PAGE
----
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San Diego Reader ?/?/??

Eddie, I Hardly Knew You
by Rob Jensen

In 1988 I was a UCSD student and doing the accounts for a Chevron station on Dowdy Drive, just off Miramar Road. It was here that I met Eddie Vedder.

My first impression was normal for meeting a co-worker for the first time; he seemed like a nice guy. He was of slightly smaller frame and had short, wavy hair. He had a friendly smile. He was funny and outgoing. Girls in the office thought he was cute. And they liked his short hair.

Eddie worked the graveyard shift and would get off work around 10 a.m. I saw Eddie in the morning, near the end of his shift, just as my workday was beginning. Since we were roughly the same age and the only two young guys who worked there, we talked often. He was a great storyteller. I'm not sure, though, if the stories he told were entirely true.

But he did seem sincere. He told me about how, as a kid, he starred in commercials, such as for Big Wheels. Another time, he described a Hollywood party he attended where, after downing quite a few drinks, he ran into the actors who played "Greg" and "Peter" on The Brady Bunch. Proudly, he described how he initiated conversation with the two actors by asking them, "So where's Bobby? Fucking Cindy?"

He told me about his adventures as a roadie at the Bacchanal. How he had set up for the Sugarcubes, then the next day took them to see the sights of San Diego. I was more into Van Halen myself.

He also told me about the band he was in, which I now assume was Bad Radio. He played all originals, at obscure clubs which I had never heard of. But then, my band was playing college parties. I wasn't interested in playing songs people had never heard before. Each of us was probably sure the other was completely wasting his time in music. I was convinced I could get more girls by singing songs they were familiar with.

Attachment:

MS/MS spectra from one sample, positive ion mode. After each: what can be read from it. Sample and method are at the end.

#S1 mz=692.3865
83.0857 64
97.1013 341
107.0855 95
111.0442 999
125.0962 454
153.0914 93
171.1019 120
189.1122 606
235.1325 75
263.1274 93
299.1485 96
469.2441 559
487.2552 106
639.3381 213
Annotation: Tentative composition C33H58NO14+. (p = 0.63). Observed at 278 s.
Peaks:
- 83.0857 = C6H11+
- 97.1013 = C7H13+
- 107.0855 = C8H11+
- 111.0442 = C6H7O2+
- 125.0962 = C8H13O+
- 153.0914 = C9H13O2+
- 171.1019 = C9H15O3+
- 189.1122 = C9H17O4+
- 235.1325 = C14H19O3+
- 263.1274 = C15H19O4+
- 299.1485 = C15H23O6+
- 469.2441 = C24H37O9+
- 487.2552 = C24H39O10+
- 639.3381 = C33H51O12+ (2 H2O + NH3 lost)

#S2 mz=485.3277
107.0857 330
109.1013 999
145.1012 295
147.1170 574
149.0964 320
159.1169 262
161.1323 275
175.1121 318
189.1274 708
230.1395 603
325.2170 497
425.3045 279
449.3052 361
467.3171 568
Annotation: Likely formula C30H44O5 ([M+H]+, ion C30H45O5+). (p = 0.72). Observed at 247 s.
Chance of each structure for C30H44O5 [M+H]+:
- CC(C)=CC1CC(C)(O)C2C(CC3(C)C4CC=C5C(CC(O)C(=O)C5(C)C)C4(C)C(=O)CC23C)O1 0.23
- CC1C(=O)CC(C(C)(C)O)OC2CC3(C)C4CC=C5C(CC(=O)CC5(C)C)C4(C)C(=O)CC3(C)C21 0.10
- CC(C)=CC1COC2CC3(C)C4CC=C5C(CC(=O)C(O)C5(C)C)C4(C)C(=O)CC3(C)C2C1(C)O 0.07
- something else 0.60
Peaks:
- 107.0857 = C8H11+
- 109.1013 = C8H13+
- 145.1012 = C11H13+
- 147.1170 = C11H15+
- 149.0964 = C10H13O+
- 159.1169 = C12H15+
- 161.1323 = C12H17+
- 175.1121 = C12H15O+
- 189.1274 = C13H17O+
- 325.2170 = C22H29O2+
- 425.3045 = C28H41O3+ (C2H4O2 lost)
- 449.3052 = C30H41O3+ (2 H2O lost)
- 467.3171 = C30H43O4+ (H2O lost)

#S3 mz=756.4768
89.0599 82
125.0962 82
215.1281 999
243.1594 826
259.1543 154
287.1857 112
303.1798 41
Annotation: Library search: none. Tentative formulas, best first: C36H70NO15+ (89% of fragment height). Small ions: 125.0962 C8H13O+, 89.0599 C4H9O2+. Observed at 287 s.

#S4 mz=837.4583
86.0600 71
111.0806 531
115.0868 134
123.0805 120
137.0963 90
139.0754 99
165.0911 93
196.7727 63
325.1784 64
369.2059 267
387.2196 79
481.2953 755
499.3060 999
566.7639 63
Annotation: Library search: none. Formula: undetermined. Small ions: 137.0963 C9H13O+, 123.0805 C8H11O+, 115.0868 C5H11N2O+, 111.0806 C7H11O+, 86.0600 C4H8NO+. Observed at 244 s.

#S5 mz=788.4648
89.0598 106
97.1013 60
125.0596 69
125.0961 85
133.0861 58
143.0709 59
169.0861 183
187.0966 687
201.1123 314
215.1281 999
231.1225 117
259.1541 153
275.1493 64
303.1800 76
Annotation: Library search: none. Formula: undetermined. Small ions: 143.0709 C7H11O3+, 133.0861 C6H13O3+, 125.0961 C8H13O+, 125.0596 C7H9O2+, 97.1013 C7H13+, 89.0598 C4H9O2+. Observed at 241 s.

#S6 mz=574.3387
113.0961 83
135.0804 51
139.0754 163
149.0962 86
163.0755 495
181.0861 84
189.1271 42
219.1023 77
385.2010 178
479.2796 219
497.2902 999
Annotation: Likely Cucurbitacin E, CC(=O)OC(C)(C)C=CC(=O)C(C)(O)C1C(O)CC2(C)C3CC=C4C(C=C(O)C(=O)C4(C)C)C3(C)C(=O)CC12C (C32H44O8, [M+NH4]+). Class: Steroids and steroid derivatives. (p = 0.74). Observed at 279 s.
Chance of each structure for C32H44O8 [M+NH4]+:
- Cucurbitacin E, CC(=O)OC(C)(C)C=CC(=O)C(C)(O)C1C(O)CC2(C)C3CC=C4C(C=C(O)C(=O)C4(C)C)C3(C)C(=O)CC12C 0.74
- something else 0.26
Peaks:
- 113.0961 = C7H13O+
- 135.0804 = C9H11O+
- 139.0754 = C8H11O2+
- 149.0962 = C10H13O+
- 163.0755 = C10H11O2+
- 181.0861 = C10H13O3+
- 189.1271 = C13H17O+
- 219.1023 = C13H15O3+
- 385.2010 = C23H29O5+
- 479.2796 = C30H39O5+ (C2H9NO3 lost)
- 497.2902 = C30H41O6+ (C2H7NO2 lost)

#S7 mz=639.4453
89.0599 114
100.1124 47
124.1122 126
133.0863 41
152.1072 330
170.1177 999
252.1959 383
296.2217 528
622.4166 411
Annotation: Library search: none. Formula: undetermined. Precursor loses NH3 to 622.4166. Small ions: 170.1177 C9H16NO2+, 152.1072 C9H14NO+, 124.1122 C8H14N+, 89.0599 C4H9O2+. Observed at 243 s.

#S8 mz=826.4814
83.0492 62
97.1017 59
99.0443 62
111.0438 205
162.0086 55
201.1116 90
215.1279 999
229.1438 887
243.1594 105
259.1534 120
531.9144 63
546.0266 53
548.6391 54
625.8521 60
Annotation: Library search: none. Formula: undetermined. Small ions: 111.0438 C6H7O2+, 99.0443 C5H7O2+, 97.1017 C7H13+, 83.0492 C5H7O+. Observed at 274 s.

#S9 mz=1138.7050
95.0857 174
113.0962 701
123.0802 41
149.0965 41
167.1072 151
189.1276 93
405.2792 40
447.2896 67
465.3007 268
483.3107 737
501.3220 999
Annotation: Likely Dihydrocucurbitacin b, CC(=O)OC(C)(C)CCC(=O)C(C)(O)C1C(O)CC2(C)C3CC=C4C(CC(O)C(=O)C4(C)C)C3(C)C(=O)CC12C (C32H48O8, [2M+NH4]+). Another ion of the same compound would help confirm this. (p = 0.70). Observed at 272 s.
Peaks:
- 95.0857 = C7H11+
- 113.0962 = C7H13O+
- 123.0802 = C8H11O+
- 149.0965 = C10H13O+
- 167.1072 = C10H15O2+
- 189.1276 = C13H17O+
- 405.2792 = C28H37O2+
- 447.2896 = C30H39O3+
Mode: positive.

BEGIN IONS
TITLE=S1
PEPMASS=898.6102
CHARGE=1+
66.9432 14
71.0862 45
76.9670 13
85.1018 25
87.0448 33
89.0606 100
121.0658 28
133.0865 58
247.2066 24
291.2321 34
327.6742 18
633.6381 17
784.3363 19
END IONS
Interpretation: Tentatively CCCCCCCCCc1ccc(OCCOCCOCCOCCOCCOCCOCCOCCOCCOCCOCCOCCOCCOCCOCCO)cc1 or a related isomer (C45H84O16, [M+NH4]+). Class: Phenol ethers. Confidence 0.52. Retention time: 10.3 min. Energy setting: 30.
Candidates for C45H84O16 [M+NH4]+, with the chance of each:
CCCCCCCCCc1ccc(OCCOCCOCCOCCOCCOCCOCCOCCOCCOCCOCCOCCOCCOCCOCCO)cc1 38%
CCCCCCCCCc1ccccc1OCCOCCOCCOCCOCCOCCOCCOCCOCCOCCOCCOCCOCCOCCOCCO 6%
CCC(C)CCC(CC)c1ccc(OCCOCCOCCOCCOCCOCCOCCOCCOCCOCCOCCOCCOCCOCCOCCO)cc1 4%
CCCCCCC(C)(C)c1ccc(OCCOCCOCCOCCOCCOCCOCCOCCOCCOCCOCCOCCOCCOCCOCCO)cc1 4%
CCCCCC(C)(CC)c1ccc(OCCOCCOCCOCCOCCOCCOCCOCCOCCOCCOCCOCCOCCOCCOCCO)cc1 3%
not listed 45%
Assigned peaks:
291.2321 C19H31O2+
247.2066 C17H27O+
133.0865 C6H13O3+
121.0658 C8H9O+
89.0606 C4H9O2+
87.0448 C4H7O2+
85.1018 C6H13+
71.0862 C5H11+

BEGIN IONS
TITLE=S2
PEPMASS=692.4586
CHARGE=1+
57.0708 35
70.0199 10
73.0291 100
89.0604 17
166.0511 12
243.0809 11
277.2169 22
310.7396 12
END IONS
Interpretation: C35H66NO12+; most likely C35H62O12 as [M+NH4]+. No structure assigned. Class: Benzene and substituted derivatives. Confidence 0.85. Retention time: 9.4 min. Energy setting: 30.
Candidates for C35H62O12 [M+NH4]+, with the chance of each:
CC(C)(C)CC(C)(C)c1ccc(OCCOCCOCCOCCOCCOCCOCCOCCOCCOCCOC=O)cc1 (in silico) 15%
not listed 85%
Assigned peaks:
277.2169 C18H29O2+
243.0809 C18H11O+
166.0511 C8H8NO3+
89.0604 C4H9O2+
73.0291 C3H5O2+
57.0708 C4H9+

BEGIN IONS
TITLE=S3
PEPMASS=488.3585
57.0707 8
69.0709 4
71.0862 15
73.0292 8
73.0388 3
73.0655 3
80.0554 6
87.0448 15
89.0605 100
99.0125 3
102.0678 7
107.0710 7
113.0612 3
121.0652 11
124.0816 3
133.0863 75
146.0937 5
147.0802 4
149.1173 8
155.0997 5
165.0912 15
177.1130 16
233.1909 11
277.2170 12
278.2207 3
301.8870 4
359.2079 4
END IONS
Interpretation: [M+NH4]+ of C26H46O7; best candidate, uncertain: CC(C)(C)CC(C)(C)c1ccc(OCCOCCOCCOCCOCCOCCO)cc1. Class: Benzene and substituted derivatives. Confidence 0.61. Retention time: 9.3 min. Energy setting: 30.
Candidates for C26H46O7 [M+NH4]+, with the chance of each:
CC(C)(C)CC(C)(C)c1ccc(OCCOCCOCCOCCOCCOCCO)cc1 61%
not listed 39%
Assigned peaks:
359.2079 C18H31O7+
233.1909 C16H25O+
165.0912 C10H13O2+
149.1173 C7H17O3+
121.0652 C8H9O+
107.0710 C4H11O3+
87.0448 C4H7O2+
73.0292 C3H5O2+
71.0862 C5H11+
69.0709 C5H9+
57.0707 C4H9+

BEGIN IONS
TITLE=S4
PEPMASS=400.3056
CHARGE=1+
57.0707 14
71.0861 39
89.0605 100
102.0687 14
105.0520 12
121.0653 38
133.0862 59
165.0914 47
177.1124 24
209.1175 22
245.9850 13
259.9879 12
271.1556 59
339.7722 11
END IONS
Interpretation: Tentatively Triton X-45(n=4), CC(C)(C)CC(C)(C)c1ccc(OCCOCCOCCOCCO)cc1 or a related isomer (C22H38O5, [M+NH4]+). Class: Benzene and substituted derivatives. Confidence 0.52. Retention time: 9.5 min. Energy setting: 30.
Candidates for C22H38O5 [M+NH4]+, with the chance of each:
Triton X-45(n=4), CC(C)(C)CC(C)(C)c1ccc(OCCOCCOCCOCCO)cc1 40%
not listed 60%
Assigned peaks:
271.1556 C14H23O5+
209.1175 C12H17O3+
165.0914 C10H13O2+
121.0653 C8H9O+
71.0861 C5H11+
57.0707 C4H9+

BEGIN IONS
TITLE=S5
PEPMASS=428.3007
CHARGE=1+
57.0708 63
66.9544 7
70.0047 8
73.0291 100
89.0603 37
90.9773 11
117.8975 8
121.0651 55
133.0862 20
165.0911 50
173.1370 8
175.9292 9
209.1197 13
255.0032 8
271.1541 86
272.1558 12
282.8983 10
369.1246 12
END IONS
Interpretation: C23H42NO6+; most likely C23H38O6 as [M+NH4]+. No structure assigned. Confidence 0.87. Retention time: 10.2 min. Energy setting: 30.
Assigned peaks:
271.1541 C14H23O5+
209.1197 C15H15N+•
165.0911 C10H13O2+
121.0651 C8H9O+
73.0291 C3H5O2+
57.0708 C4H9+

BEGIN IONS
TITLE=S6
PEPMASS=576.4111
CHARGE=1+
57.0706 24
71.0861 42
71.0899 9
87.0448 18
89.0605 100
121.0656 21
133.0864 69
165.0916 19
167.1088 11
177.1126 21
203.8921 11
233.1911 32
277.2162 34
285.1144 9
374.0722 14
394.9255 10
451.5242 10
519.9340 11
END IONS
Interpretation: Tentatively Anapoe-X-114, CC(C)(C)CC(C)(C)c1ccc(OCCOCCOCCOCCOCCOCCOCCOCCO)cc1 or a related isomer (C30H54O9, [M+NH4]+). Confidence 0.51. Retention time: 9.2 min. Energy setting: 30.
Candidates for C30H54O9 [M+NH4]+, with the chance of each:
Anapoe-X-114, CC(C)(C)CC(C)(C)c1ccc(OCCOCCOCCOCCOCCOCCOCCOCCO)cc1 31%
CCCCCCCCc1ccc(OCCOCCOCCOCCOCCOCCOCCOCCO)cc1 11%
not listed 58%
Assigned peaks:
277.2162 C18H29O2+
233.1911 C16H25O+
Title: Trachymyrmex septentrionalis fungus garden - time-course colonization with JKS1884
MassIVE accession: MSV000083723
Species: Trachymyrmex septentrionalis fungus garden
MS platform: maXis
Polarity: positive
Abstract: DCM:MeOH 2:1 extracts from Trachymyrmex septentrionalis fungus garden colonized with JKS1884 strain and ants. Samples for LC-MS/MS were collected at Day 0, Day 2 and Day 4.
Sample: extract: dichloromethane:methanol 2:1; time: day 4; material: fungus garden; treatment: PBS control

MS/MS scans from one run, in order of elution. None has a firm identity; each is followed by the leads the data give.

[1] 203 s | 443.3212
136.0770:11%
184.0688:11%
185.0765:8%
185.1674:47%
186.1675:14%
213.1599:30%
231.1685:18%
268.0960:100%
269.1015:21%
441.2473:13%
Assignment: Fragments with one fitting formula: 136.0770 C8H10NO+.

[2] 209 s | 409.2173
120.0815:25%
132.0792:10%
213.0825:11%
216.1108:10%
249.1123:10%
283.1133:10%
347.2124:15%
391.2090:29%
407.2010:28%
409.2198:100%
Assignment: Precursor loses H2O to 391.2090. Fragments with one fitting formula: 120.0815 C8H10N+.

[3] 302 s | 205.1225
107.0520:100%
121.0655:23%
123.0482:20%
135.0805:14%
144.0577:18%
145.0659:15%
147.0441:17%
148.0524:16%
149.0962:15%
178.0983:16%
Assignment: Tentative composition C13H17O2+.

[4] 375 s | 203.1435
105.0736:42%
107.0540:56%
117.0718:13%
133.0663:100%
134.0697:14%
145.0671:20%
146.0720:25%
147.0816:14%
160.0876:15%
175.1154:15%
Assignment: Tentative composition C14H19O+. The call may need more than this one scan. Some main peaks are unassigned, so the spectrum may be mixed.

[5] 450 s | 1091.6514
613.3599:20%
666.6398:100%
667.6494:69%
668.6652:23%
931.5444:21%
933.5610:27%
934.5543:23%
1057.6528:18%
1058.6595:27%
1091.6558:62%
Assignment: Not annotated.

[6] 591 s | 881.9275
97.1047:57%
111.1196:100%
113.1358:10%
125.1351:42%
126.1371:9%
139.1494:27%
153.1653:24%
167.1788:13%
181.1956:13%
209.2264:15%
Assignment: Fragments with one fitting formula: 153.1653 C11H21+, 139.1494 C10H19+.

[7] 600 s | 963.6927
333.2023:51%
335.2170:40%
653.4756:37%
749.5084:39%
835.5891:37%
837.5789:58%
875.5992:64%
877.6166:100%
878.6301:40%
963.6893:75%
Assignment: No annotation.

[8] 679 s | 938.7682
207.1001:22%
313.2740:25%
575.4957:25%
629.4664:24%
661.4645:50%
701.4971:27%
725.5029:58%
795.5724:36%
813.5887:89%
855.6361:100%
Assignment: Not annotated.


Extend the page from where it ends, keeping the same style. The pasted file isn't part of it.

Eddie gave me his phone number, even invited me to come over to his house and listen to some four-tracks he had recorded and possibly to jam. I thought, 'How can we 'jam' when you don't play any songs that I know? Sounds pretty lame!' I felt that my band was more of a success than his, playing big parties, while his wallowed in obscurity at small clubs.

What really surprised me was that he seemed so happy to be doing what he was doing. Once I asked him what he wanted to do with his life. He said he wanted to do music, to be a professional musician, and to go "all the way." A sarcastic "Good luck" went through my mind.

My temporary accounting job at Chevron ended. The drudgeries of school once again lay before me. I said goodbye to everyone at the office. Somehow I don't remember saying farewell to Eddie. I soon forgot about him.

A few years later, I saw him interviewed on MTV and didn't recognize him, although the name rang a bell. A couple of weeks after that, hearing the name repeatedly on MTV and reading somewhere that this hot new band's singer hailed from San Diego, I finally did make the connection.

But who was this quiet, frowning person in the magazines and on TV? The Eddie I vaguely remembered was a funny, outgoing, smiling guy. This person was angry, hushed, distant, wearing a constant expression of grave concern. He sang in agony, in grungy clothes, arms folded acoss his chest. In interviews he expressed deep disappointment with his success and with life in general, often barely able to complete a sentence without struggling to find the words.

Since then, I've come to realize I probably didn't know him as well as I thought.

I won't be going to the Pearl Jam concert. Their newer stuff just isn't my type of music. Or maybe I'm just jealous.